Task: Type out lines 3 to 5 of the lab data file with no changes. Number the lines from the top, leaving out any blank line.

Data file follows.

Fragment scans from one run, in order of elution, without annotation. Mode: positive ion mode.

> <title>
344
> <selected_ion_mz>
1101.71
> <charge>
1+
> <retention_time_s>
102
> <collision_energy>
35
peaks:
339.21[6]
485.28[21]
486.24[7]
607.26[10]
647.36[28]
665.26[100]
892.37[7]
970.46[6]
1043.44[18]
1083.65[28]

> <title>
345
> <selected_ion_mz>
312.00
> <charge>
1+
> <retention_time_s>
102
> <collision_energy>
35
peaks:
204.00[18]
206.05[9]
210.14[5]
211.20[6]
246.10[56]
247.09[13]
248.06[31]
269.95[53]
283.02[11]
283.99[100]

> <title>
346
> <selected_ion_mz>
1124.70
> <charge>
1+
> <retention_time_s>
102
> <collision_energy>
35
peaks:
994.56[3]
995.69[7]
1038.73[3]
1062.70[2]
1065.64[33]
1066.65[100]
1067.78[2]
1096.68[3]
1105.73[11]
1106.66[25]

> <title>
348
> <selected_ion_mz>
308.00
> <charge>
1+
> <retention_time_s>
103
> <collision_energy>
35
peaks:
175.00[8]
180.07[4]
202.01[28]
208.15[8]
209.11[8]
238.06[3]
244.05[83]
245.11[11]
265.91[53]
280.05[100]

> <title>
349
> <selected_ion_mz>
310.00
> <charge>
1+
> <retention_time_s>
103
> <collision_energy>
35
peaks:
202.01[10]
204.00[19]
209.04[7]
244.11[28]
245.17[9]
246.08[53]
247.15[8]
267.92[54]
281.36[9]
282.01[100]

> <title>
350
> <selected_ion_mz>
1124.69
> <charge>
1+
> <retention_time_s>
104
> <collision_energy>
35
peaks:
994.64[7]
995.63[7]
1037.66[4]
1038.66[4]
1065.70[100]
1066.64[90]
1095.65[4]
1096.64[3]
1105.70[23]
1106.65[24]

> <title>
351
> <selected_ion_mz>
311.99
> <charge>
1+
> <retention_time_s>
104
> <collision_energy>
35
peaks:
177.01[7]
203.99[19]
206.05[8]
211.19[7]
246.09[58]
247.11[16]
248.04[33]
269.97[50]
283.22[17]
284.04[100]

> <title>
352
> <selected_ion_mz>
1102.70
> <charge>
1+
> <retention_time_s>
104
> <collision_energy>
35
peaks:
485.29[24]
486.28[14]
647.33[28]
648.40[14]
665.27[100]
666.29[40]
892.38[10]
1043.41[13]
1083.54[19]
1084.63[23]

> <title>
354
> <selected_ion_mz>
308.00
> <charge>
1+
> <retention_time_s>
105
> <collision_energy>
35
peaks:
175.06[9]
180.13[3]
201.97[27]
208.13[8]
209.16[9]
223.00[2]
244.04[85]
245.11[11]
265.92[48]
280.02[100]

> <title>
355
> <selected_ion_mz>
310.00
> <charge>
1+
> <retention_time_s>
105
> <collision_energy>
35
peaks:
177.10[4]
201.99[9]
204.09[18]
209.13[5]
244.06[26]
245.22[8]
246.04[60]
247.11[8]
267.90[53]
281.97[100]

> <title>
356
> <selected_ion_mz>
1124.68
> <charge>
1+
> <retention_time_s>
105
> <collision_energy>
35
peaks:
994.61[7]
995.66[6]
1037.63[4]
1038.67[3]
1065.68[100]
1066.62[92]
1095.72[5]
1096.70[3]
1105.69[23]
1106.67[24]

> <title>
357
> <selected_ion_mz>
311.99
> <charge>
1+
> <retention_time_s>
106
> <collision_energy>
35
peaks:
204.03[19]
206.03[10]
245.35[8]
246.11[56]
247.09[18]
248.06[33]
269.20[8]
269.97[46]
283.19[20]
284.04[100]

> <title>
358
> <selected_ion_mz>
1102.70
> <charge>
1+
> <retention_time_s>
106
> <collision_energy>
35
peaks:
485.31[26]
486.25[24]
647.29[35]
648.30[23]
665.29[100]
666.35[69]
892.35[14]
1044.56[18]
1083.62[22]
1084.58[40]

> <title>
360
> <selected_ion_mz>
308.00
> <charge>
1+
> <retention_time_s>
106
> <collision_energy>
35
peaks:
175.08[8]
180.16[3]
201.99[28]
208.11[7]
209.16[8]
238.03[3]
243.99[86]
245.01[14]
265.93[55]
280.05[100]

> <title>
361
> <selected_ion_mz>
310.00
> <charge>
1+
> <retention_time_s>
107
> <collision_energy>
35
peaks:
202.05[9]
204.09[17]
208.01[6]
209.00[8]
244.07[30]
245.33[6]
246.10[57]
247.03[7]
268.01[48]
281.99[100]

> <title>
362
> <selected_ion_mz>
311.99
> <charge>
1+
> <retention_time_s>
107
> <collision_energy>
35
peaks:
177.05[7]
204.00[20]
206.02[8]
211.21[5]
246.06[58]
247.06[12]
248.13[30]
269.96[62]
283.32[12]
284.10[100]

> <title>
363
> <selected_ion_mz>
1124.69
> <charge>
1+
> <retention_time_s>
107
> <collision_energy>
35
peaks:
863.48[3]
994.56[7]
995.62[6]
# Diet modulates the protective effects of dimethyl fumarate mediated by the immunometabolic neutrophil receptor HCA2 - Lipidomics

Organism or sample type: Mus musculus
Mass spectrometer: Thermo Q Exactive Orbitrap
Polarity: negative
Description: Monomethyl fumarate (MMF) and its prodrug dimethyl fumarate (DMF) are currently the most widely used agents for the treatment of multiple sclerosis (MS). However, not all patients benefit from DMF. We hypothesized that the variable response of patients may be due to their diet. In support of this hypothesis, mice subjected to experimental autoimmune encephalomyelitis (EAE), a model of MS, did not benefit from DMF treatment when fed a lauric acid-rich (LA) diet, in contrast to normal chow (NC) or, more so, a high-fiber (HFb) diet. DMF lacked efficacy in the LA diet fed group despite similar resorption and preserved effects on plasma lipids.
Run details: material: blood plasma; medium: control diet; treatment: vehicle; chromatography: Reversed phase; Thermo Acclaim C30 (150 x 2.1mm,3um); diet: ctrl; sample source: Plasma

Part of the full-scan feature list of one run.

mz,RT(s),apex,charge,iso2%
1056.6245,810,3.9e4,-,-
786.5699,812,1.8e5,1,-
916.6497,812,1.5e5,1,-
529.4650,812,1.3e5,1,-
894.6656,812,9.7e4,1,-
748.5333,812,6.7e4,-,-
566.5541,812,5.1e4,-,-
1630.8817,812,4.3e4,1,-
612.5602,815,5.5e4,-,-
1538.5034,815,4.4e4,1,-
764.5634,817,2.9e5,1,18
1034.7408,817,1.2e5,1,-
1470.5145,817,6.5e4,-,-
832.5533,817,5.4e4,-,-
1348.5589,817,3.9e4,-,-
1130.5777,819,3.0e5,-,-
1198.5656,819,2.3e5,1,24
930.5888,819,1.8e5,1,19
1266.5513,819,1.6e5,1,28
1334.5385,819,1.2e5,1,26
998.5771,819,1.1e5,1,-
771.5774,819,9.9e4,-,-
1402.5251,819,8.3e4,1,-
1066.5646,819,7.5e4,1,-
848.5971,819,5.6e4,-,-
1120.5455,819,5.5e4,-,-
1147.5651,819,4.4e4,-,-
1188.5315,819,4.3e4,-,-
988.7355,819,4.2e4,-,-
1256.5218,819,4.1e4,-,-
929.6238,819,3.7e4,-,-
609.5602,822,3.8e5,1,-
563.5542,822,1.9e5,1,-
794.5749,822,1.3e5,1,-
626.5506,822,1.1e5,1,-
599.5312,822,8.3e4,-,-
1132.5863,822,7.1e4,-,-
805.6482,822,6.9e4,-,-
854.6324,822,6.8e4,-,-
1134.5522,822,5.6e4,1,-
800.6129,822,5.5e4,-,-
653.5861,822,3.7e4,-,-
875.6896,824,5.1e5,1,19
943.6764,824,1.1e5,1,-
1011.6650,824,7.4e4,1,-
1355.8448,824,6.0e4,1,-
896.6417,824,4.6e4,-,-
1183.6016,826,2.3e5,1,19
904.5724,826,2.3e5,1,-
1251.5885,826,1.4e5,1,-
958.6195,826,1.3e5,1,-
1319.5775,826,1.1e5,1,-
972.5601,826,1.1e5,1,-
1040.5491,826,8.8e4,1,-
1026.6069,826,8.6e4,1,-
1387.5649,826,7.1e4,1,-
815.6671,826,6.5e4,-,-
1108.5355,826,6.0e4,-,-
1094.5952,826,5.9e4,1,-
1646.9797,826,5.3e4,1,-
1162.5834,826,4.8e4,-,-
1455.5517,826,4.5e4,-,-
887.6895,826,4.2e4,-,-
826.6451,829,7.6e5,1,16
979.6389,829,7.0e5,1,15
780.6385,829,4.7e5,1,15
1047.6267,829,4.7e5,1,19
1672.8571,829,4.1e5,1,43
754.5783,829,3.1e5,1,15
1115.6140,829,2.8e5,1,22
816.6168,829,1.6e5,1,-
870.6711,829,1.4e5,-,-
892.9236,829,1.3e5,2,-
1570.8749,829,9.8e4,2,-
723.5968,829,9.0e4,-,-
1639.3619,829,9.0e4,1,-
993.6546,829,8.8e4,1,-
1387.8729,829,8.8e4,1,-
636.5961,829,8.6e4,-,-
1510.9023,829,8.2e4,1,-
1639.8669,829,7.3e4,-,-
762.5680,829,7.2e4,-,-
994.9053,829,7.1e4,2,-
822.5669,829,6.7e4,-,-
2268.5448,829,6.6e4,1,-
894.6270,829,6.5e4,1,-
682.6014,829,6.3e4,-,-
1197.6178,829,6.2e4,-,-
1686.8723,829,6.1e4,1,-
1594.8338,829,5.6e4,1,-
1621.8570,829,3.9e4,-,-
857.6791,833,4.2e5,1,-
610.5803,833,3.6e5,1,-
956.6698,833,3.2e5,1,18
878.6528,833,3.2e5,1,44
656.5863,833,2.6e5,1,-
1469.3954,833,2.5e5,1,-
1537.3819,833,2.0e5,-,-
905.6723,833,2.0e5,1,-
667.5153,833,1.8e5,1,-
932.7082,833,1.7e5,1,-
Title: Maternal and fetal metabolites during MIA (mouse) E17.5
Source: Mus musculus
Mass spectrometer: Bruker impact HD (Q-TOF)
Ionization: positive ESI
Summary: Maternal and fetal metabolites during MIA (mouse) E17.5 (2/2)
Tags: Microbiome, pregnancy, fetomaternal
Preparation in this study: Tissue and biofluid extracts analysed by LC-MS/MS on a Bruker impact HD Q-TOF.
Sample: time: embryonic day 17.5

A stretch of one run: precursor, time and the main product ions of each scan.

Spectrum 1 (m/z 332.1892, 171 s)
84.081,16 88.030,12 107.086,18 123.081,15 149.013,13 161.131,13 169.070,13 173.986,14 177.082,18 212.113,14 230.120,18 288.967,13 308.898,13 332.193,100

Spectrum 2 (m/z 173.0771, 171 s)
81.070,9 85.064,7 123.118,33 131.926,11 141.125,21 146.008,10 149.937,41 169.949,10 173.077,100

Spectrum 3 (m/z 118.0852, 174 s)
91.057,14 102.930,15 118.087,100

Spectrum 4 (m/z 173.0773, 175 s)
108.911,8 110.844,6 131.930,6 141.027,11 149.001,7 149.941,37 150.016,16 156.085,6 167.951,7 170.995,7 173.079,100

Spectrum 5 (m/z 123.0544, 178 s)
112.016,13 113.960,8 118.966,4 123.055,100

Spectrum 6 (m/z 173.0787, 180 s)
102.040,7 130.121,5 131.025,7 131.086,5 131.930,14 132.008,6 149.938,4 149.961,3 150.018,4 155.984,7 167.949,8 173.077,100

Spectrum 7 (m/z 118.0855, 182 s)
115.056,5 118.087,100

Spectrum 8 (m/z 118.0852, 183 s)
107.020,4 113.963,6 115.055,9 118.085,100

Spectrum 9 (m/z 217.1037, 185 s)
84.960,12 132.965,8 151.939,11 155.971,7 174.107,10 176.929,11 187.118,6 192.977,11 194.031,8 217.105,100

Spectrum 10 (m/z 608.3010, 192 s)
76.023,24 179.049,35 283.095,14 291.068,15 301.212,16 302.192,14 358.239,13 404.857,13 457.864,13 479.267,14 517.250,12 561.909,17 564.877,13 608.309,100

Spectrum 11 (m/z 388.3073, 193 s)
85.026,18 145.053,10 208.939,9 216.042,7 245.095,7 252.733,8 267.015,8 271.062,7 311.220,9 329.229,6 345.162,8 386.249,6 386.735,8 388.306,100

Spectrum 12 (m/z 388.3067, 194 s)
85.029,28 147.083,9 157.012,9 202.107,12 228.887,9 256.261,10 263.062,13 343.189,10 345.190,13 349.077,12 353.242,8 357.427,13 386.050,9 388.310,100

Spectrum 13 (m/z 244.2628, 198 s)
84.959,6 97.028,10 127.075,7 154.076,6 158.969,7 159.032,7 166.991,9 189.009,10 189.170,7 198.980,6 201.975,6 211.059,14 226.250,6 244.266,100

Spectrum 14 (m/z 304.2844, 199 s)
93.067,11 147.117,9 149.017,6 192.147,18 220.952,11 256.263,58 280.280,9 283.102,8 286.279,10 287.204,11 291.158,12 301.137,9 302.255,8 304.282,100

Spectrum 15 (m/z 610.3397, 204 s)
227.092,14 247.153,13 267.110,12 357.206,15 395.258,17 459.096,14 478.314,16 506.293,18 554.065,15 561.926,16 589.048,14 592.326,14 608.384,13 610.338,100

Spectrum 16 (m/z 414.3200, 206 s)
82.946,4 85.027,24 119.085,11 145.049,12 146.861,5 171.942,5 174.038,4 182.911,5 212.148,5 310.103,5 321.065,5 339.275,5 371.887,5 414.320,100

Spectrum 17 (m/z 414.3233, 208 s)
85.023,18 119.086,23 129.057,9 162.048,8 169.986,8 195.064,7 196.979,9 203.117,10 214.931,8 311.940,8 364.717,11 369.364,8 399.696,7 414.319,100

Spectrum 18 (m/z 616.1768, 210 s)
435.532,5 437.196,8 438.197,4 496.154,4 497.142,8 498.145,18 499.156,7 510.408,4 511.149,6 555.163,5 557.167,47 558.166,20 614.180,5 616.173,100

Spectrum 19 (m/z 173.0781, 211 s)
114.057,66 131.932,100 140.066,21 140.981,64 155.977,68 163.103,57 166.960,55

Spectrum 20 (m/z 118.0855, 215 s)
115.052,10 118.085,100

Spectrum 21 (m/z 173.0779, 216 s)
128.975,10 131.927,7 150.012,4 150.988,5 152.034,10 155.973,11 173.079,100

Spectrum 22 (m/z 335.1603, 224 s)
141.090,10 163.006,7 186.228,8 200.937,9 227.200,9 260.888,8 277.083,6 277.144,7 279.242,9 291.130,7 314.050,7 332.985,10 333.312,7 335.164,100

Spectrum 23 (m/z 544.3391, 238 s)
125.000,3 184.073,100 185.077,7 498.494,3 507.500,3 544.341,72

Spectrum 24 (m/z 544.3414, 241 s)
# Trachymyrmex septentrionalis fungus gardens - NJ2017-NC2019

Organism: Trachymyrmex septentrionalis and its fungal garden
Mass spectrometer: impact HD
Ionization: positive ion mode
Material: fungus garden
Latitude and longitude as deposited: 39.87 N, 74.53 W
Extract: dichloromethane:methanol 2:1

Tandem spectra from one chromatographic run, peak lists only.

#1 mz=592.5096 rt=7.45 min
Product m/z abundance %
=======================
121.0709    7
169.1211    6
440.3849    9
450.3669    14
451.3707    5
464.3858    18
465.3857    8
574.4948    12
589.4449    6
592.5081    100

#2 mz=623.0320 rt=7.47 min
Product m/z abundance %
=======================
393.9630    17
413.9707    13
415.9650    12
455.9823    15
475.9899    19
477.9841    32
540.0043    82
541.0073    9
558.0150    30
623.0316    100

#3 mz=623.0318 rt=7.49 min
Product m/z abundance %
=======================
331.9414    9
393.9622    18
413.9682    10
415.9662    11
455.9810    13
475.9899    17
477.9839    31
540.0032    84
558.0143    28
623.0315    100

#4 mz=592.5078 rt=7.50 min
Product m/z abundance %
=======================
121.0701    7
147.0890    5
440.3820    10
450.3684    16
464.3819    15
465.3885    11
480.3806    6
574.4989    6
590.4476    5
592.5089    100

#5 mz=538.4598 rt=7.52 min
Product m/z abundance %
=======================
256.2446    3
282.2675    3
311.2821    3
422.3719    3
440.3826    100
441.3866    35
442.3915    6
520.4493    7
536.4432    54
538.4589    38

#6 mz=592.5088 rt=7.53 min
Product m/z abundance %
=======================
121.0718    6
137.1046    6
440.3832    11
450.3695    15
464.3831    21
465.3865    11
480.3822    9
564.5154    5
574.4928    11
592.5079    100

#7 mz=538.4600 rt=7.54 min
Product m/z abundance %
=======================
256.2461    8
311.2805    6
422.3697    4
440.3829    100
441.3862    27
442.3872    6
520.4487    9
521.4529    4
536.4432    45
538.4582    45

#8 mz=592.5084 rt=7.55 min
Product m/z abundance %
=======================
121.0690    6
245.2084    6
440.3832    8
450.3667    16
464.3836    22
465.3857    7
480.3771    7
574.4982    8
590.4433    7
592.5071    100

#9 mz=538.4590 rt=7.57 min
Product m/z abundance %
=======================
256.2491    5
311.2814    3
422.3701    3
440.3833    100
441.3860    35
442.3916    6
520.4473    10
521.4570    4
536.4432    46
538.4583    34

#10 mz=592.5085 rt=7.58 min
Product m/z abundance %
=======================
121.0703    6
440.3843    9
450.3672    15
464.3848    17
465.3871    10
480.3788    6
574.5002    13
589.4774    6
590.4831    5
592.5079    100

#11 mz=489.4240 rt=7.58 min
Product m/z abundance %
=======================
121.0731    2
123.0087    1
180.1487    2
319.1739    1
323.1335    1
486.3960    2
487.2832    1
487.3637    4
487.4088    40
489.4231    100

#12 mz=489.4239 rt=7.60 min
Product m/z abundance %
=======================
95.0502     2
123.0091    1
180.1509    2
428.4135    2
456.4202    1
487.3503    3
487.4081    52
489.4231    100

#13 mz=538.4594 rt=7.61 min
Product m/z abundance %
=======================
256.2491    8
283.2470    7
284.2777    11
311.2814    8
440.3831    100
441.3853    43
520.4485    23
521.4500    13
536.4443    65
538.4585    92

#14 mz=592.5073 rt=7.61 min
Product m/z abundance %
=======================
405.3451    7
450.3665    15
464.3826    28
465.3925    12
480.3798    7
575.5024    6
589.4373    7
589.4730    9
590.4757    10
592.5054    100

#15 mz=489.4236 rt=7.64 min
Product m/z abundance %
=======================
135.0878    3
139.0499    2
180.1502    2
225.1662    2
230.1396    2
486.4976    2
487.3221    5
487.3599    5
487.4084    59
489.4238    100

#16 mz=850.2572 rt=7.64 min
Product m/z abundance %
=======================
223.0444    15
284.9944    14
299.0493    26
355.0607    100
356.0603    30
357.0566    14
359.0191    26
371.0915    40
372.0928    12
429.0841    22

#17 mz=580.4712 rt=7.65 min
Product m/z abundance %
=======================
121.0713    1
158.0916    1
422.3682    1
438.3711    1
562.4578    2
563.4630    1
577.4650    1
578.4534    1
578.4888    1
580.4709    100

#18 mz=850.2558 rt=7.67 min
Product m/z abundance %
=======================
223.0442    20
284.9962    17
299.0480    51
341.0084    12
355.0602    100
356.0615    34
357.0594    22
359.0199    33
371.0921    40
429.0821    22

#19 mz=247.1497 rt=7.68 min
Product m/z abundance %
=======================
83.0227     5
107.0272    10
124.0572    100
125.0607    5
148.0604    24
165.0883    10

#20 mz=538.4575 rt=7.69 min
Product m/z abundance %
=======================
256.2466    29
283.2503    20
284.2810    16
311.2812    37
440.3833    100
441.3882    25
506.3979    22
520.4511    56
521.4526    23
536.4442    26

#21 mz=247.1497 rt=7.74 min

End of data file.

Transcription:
344
> <selected_ion_mz>
1101.71